Thursday, February 24, 2011

Baby, Baby.......

He had been at Hershey Medical Center for a week, transfused and under lights, getting his bilirubin count down. We had visited, but he had been out of my arms for a week. And although at 8 lbs., 6 oz. he was by far the largest baby in the Neonatal Intensive Care unit, it is torture to see your child blindfolded, with electrodes pasted all over him. And heartbreaking to know it was torture for him, too. This was the baby who cried in his cradle but quieted instantly when he was laid beside me. The one who matched his breathing to mine as we slept.

So when he was discharged and we picked him up, I, who gave talks on the importance of seat belts and child safety, removed him from his car seat to nurse. I should tell you now that I lucked out; the drive was without incident. The sun set on our long drive home. The sky filled with gold and purple, Neil Diamond sang, "I Am, I Said" on the radio, and my baby nursed on.

That's always been a vivid memory, the baby so real when I think about it. How long do babies last? Everyone advises us to savor the first year because it goes by so quickly. It's true, and after the first baby we know all too well how true it is, and yet the second one's first year flies by just as quickly as the first. Our infants disappear, just as our two-year-olds will turn three, and our eight-year-olds will turn nine, and our twelve-year-olds will become teenagers.

Most of the time we're not aware of the loss. We're too busy trying to keep up with the changes, for one thing. We just naturally accept each metamorphosis. And I'm happy to be able to report that it does even out after a while; thirty-seven is just not that much different from thirty-six. :-)

But I recalled that sunset tonight, and Neil Diamond's song, and that gorgeous baby snuggled into me, and I wondered if perhaps the baby felt more real today than he should, considering that his own baby will be born this year. It's time for another metamorphosis of sorts, a time to welcome the new. And believe me, the new will be most welcome.

I just realized that almost exactly a year ago I wrote this. What is it about late February and nursing baby memories? Perhaps I have had enough of the cold.

Thursday, February 10, 2011

Art and Soul

A close friend is running a series of independent art films at the local library, and thought I might be interested. That's a reasonable assumption; I'm active in the arts community, and I'm originally from New York. You'd be amazed (or maybe you wouldn't) at how many people assume all city dwellers have intellectual leanings. My friend knows me better than that, but apparently not as well as she thought. I have no interest in independent art films, especially ones that require me to read subtitles.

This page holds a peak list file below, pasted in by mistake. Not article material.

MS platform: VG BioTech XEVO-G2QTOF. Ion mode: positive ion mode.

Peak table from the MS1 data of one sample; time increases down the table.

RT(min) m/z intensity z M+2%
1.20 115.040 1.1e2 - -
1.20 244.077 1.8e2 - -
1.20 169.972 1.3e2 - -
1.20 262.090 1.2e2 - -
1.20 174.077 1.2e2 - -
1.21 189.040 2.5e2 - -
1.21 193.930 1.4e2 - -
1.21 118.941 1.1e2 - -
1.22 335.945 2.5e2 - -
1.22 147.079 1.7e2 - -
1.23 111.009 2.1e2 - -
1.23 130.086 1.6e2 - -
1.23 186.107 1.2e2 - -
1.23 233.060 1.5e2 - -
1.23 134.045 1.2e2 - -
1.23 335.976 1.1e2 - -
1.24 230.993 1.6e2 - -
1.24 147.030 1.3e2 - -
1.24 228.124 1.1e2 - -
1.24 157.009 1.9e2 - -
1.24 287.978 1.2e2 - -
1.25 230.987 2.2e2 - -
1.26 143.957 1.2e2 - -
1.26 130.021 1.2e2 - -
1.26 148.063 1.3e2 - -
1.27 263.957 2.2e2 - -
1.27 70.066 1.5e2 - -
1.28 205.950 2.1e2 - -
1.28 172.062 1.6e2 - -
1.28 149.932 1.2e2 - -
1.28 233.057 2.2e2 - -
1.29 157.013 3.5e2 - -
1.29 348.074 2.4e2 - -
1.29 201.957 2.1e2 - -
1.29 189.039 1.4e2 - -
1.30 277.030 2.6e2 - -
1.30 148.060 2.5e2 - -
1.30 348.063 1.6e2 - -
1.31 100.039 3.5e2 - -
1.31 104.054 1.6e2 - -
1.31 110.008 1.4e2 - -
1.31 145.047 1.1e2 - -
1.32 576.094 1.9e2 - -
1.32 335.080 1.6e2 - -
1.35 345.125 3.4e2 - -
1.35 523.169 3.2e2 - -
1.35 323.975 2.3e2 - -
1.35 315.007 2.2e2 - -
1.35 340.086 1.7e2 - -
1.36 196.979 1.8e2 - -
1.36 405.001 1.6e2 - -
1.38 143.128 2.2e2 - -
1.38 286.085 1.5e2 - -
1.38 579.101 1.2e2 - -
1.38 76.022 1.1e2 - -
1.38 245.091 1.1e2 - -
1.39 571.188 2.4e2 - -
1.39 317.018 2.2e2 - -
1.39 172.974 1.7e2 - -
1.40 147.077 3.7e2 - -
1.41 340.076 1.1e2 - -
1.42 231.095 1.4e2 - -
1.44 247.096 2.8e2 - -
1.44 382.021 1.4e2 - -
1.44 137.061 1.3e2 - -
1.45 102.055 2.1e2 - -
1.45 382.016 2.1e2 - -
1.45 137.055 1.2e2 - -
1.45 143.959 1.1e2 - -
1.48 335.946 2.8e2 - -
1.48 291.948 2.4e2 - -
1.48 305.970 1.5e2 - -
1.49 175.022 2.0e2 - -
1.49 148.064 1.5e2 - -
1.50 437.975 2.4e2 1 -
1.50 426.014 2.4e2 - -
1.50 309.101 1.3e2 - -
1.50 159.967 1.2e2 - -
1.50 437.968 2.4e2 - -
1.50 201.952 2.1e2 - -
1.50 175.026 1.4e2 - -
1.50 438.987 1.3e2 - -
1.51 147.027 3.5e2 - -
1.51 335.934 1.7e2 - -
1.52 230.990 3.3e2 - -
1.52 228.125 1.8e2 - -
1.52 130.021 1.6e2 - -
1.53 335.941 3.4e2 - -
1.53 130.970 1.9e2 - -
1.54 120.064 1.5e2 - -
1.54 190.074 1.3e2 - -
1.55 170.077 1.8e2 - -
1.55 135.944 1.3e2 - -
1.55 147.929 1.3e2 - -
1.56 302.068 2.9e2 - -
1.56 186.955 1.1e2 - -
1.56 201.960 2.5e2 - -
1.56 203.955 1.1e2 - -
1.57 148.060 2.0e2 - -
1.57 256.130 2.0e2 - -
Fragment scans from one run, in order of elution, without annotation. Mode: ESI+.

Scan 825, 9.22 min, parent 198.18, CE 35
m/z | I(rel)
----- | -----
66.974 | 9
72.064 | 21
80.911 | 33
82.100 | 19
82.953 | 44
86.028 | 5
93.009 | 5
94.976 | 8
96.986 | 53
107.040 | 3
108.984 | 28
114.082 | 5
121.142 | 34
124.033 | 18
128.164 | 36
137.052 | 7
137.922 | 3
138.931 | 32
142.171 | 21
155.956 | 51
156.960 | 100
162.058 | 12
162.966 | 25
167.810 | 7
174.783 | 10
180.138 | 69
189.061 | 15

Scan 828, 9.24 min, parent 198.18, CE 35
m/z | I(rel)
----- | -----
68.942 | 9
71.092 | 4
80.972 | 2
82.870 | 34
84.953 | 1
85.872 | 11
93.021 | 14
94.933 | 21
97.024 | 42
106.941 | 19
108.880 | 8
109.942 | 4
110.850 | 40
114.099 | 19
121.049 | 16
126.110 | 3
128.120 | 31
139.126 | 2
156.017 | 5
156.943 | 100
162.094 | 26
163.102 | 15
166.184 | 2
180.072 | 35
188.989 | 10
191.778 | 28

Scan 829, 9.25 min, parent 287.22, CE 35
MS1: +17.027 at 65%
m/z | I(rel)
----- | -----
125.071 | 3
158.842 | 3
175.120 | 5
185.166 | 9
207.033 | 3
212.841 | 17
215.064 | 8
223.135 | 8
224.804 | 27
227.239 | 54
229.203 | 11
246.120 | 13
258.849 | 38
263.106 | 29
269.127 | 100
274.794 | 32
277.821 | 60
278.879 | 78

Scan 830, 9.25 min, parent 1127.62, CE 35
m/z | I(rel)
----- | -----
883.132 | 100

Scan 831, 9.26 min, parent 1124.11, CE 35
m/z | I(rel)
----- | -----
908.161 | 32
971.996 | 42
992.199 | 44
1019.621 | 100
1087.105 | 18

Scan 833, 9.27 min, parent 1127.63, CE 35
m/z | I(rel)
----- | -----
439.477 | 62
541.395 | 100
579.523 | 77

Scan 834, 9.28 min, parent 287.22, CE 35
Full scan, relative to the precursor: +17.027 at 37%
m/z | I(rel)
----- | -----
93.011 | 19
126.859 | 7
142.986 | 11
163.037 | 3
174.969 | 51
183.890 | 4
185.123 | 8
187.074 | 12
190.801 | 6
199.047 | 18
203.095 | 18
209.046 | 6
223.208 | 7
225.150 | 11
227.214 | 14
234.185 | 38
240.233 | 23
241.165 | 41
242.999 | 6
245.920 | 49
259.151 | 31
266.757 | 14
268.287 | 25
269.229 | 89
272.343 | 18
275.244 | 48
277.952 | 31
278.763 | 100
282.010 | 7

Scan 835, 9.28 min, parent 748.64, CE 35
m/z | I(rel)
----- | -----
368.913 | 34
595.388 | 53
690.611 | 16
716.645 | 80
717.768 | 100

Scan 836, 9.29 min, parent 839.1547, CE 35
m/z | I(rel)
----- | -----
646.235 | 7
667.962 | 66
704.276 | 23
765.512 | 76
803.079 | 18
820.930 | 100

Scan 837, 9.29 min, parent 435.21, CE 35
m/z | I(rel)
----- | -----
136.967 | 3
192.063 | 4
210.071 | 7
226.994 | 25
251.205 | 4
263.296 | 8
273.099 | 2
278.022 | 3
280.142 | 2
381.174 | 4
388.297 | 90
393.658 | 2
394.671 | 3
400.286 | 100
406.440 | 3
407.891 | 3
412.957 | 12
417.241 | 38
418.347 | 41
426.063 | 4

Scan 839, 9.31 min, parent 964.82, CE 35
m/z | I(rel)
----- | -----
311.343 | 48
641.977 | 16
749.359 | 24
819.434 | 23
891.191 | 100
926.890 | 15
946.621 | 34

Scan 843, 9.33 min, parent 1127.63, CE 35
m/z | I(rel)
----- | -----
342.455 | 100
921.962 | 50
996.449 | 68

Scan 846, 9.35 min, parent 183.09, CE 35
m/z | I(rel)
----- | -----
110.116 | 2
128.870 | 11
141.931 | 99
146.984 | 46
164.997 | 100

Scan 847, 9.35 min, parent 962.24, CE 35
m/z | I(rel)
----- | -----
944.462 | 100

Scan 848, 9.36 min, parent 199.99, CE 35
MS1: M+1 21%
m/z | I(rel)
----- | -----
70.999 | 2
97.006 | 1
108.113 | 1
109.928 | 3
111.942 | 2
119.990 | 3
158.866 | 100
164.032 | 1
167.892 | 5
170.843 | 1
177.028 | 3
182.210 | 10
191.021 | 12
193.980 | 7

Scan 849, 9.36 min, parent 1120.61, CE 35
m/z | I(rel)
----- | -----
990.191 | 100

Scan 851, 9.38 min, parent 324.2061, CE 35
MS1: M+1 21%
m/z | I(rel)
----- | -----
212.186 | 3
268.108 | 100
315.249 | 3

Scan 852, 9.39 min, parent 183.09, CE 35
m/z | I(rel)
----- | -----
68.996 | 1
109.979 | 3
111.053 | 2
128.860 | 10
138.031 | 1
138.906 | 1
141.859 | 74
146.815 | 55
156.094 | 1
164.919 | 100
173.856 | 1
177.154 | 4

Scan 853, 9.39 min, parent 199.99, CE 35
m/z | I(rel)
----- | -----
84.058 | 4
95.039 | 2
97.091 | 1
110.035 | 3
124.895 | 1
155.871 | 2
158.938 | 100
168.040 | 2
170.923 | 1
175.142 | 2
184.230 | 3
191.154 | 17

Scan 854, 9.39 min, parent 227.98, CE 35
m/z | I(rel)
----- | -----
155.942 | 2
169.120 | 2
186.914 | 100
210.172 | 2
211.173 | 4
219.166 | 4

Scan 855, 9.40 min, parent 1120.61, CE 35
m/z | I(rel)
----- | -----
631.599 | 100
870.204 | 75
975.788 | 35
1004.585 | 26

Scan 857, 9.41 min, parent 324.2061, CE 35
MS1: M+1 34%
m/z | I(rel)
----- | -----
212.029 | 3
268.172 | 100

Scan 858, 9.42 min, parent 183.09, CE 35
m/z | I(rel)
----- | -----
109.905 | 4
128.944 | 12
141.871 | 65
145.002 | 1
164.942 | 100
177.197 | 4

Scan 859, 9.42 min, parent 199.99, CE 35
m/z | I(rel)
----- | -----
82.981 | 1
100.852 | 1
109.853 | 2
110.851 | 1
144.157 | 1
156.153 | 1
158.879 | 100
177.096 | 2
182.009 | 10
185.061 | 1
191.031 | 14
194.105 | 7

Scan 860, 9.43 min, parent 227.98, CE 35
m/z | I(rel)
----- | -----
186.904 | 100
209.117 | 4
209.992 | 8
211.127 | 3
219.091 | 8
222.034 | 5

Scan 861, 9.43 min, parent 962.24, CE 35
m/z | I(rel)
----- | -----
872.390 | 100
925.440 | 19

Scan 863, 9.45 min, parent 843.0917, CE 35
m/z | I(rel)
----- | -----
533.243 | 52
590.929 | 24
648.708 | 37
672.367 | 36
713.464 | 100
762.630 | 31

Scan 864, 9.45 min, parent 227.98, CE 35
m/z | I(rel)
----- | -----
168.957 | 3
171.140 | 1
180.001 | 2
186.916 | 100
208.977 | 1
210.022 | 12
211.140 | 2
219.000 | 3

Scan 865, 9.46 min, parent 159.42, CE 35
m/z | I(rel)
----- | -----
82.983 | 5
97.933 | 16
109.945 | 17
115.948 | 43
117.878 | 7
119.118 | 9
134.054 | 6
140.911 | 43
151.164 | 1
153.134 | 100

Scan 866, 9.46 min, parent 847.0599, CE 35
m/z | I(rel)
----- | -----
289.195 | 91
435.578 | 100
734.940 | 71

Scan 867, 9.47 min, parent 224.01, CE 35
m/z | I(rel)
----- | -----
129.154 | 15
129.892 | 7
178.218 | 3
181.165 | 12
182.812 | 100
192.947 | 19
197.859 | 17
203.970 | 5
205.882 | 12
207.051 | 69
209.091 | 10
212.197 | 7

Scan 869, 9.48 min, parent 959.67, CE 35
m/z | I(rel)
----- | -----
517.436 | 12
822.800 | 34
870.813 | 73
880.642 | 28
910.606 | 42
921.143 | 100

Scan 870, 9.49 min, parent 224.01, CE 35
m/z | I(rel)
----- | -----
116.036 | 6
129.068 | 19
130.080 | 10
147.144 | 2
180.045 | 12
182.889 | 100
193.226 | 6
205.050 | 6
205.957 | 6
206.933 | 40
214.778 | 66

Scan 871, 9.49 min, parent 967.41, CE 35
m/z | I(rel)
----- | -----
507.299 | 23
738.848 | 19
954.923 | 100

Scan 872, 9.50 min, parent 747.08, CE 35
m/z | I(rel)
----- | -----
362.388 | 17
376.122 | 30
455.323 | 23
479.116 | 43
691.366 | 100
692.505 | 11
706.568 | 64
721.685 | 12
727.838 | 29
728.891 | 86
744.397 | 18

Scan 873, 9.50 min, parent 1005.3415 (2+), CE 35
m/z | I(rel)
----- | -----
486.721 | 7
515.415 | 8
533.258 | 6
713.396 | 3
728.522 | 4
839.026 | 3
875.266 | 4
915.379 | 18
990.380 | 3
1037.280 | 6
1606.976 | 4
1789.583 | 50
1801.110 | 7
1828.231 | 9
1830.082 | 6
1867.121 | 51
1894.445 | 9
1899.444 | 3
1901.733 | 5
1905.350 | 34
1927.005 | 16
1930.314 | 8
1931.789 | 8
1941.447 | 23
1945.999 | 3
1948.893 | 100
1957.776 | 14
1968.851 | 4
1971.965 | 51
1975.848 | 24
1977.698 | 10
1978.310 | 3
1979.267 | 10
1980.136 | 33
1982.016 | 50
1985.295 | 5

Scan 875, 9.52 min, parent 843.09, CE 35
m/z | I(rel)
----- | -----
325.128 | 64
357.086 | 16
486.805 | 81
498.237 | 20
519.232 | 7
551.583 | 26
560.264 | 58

It wasn't always this way. Growing up, I was drawn to foreign film festivals. New York is a great place for film, including Lincoln Center, where I worked. I read some pretty heavy stuff, too, including a lot of plays. Camus' "Caligula" was a favorite—don't ask me why. I read it on the subway. But somewhere along the line, things changed. Today, instead of Sartre I'd rather read Robert B. Parker. (The rhyme is unintentional. Sort of.) And my taste in movies is, well, light.

So at the library a group of about a dozen watches a movie and then discusses it. This week's movie is said to be "fraught with love, passion, despair and religious animosity." Somehow, this doesn't sound light. The word "fraught" alone gives it away.

No doubt the group will spend some time on symbolism. Even back in my Lincoln Center days, I wasn't crazy about symbols. I rarely seemed to get them right. In college, symbols could put me in a bad mood. I remember giving an oral interpretation of a poem by Emily Dickinson, a poet who—at least according to the experts—made liberal use of symbols. When I finished my presentation, the professor told me I was wrong. "How do you know?" I said to her. "Emily's dead. It's possible that I'm wrong, but it's also possible the 'experts' are wrong."

If I'm going to sit in a group and talk about something, I'd rather discuss firewood. Firewood is relevant to my life, especially right now, when I've gone through my stash of the perfectly dry stuff and am dipping in to the pile that can best be described as "seasoned but somewhat wet." I could share what I know about firewood, which isn't much, but could possibly help someone less experienced than I. And undoubtedly I would find others in the group who could give me advice to improve my woodstove and my heating bill.

Sure, I'd like to talk about movies. But my contributions would go something like this: "Didn't you love the line where Steve Carell goes, 'All of this may be premature. We don't even know if you can bowl.'"? And, "My favorite scene was where they all get trapped in the blues club, and aren't allowed to leave until they sing the blues." That would be a fun discussion. We would laugh a lot. It's hard to laugh when you're discussing despair.

Maybe the difference between the youthful, intellectual me and the mature, silly me is that in between the two I lived through love, passion, and despair. Not religious animosity, though. There are advantages to not attaching oneself to a particular religion. And thank God for that.